To determine whether NFAT5 and HIF-1α directly regulate NKCC1 expression, we examined the binding of NFAT5 and HIF-1α at NKCC1 promoter regions using ChIP assays. Seven pairs of primers (Supplementary Table S1) were designed at the NKCC1 promoter to determine the binding sites of NFAT5 and HIF-1α (Figure 5A). The purified DNA eluate was quantitated by qPCR, and the results are shown in Figures 5B,C. NFAT5 specifically bound at SLC12A2p2 under normal conditions, while it had relatively weak binding activity after OGD (Figure 5D). However, HIF-1α was specifically highly concentrated at SLC12A2p1 after OGD compared to in the control group (Figure 5D). These results demonstrate that NFAT5 and HIF-1α directly occupy different NKCC1 promoter regions.

FIGURE 5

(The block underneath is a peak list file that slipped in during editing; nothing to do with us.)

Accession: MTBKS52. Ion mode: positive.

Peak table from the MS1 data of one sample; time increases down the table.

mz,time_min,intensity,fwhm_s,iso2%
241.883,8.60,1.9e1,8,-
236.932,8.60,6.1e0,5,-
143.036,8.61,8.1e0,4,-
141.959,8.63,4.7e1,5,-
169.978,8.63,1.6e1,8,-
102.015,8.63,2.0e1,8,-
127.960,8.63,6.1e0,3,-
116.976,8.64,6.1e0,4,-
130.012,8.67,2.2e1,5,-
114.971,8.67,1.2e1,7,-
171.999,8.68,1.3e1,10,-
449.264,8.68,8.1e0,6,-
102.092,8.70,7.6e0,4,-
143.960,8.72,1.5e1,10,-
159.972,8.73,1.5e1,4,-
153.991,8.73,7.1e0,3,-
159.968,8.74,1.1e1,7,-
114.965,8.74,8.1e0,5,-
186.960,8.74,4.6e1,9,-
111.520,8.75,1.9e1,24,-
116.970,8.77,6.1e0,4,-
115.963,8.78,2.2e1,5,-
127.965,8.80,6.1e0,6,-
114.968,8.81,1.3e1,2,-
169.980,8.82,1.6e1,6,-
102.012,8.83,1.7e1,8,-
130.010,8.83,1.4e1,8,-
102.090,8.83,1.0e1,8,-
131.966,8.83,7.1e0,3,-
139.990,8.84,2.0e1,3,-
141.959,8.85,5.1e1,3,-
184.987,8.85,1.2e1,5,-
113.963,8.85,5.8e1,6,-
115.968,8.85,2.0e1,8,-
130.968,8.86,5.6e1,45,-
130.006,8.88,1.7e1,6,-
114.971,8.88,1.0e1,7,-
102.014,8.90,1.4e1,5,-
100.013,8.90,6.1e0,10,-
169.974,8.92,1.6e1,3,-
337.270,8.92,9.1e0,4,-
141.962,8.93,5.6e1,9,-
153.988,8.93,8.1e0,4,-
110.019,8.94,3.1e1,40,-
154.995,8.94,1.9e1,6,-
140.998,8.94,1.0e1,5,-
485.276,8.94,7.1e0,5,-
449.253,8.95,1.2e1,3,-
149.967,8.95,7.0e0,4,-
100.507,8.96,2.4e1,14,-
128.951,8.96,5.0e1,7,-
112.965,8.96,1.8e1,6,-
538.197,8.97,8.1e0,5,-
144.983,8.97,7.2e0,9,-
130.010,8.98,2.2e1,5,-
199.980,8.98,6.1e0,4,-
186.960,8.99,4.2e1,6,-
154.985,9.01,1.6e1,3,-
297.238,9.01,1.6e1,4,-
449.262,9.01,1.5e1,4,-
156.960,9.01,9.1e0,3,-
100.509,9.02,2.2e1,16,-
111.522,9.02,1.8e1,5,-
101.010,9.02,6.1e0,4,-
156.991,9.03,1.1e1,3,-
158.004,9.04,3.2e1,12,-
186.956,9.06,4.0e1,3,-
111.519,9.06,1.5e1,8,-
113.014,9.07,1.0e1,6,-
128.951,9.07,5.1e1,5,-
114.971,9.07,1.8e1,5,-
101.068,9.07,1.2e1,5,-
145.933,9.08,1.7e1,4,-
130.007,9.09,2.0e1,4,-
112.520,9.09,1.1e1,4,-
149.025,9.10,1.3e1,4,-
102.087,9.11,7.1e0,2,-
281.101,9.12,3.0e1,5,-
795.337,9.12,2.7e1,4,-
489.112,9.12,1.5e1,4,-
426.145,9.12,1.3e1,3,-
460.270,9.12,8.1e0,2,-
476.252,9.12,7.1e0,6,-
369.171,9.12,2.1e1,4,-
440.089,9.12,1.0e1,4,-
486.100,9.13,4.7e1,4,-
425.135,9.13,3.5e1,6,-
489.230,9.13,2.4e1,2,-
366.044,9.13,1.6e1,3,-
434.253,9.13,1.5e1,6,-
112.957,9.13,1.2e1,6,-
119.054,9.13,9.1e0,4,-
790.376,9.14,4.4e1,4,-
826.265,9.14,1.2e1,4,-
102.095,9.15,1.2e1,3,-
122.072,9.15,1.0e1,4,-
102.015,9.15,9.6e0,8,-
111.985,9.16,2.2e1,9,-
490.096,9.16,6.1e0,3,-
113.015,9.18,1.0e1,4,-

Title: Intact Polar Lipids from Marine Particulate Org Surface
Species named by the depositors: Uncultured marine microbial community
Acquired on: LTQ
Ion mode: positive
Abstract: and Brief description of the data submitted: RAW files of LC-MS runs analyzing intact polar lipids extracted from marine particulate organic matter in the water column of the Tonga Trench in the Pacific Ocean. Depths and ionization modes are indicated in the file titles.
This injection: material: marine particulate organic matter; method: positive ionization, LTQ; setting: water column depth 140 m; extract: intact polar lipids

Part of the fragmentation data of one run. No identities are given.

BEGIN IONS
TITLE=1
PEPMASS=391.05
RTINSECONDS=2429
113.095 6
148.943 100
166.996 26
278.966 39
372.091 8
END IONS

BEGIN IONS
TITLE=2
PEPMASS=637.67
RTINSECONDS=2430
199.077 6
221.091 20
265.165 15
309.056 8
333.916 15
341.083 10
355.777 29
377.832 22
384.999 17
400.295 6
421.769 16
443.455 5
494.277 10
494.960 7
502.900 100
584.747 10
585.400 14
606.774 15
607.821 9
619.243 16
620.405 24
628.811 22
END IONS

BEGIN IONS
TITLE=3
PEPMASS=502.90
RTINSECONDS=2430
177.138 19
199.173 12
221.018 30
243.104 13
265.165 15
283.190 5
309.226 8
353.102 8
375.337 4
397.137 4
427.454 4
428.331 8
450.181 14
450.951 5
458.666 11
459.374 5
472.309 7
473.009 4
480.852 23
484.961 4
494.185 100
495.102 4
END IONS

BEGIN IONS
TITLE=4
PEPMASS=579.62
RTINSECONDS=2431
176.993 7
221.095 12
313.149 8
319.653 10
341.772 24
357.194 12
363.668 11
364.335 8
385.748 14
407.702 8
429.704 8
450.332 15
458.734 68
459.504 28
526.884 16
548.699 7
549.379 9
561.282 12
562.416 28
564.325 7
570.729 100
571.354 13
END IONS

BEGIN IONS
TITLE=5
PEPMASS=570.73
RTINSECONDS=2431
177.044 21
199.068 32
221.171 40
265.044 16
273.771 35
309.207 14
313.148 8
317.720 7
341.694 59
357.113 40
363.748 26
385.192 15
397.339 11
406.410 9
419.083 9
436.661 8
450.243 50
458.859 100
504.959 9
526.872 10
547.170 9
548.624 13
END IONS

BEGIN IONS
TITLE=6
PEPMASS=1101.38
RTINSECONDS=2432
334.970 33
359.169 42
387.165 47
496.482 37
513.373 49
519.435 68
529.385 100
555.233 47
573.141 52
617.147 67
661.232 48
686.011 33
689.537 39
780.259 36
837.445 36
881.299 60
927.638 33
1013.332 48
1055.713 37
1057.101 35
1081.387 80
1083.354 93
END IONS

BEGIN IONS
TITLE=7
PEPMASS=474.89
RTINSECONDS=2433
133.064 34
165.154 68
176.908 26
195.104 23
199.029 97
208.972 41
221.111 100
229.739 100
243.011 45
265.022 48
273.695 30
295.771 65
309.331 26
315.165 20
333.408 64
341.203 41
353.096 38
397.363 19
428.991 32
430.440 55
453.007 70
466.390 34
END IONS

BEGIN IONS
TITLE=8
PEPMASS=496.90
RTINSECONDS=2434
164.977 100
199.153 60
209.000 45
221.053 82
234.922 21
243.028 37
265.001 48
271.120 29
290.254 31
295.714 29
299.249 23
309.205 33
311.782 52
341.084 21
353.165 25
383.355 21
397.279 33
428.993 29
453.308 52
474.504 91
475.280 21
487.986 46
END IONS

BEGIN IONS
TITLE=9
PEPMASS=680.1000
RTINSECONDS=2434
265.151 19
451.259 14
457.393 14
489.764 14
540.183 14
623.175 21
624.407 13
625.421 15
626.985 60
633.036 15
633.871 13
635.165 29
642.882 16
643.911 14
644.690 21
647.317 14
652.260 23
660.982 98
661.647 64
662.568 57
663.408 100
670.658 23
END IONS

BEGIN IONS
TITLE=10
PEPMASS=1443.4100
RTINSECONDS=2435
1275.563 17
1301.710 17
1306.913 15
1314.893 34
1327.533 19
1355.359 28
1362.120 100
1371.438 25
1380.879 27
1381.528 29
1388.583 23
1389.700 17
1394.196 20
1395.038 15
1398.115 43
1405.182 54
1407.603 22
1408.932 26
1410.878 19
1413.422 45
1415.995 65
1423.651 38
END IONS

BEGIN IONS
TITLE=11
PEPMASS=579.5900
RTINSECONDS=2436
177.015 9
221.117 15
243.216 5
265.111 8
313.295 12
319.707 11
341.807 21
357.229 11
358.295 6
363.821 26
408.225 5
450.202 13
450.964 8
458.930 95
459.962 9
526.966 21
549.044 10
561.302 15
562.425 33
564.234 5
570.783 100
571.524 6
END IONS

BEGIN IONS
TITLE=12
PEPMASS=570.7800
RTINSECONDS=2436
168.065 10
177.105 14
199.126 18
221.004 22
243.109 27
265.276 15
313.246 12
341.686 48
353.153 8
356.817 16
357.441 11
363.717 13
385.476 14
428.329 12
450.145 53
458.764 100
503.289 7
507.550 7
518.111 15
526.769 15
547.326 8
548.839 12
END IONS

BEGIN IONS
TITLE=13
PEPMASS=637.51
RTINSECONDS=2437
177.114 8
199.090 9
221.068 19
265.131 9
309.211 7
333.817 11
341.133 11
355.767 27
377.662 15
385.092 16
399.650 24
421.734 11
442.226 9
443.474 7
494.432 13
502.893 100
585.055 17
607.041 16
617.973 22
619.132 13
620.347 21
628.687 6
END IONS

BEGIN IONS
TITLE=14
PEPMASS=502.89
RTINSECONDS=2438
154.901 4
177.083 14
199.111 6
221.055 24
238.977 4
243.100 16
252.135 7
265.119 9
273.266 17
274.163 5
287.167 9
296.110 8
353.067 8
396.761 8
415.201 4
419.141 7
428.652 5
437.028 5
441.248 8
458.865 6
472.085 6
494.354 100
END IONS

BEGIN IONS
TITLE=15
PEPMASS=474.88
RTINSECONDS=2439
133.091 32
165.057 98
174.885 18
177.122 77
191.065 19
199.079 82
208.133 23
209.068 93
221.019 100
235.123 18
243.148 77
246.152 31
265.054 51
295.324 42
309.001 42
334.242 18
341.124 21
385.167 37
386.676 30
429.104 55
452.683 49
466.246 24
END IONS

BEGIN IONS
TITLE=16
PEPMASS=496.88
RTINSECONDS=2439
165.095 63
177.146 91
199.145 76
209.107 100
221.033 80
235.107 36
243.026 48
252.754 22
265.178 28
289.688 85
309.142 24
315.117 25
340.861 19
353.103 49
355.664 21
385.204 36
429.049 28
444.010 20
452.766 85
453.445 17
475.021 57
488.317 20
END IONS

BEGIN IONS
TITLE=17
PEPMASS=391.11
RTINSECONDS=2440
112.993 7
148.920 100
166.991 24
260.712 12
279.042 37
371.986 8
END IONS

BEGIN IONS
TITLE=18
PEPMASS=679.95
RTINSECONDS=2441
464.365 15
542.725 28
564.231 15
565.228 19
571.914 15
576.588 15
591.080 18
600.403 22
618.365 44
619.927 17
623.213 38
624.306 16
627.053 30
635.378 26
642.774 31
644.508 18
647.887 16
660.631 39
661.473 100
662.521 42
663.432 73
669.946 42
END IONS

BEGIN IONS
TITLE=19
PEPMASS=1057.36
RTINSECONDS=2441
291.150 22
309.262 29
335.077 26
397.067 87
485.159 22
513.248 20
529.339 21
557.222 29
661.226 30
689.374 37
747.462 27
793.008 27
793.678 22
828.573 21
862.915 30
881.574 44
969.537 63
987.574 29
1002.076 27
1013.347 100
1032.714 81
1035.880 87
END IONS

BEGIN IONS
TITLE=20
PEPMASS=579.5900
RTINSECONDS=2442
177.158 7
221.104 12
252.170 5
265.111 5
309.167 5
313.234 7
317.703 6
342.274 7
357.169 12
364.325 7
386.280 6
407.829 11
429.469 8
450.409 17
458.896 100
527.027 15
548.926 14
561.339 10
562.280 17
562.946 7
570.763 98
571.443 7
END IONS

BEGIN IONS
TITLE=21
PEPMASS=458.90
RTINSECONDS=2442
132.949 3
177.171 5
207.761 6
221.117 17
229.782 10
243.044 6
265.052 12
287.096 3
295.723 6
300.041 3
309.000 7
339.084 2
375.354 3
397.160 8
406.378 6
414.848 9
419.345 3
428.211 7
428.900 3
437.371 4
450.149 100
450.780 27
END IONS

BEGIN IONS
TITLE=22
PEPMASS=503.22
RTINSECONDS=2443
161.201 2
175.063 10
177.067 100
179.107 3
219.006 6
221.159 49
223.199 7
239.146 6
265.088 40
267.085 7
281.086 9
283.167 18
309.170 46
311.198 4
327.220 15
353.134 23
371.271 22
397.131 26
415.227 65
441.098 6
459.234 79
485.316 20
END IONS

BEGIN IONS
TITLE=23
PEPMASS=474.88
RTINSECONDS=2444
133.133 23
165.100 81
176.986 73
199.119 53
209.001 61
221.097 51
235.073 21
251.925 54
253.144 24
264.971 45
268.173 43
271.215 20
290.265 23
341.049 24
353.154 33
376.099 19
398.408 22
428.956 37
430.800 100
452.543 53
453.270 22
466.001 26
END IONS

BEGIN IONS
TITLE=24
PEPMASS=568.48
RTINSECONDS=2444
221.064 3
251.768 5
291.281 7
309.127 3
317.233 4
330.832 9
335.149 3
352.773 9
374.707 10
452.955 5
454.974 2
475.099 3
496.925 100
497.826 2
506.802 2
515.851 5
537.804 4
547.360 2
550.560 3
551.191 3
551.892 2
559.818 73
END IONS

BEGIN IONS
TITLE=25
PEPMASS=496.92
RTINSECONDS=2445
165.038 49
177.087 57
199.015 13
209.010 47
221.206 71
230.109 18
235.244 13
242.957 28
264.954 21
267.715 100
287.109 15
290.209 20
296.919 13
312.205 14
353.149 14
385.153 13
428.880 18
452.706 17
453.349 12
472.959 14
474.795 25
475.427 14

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Figure 5. NFAT5 and HIF-1α transcriptional regulation of NKCC1. (A) Illustration of the primer sets at the NKCC1 promoter used in the ChIP assays. (B,C) Enrichment of NFAT5 and HIF-1α at the NKCC1 promoter region was determined by the primers shown in Supplementary Table S1. ChIP-qPCR data were normalized by the percent input method. (D) ChIP assays of NFAT5 and HIF-1α in the presence or absence of OGD. Hippocampal neurons were collected for ChIP assay at 6 h after OGD. ChIP-qPCR data were normalized using the fold enrichment method (ChIP signals were divided by IgG signals). (E) Prediction of NFAT5- and HIF-1α-binding sites in the NKCC1 promoter and mutation sites of the luciferase expression vector. In the synthesis of the NKCC1 promoter, point mutations were designed at two binding sites of NFAT5 and three binding sites of HIF-1α. (F) Effect of NFAT5 and HIF-1α on the transcriptional activity of NKCC1 promoters with different point mutations. In the synthesis of the NKCC1 promoter, point mutations were designed at the NFAT5- and HIF-1α-binding sites. The pGL3-basic plasmid containing the NKCC1 promoter and point-mutated promoters or empty-vector controls were transfected into PC12 cells. The OGD group was assessed for luciferase(activity at 6 h after OGD (at 36 h after transfection). (G) Cartoon indicating the relationship between NKCC1, NFAT5 and HIF-1α in hippocampal neurons. NKCC1 transcription is negatively regulated by NFAT5, while HIF-1α positively regulates its expression. The values represent the mean ± SEM (n = 5 per group). P < 0.05, ∗∗P < 0.01.)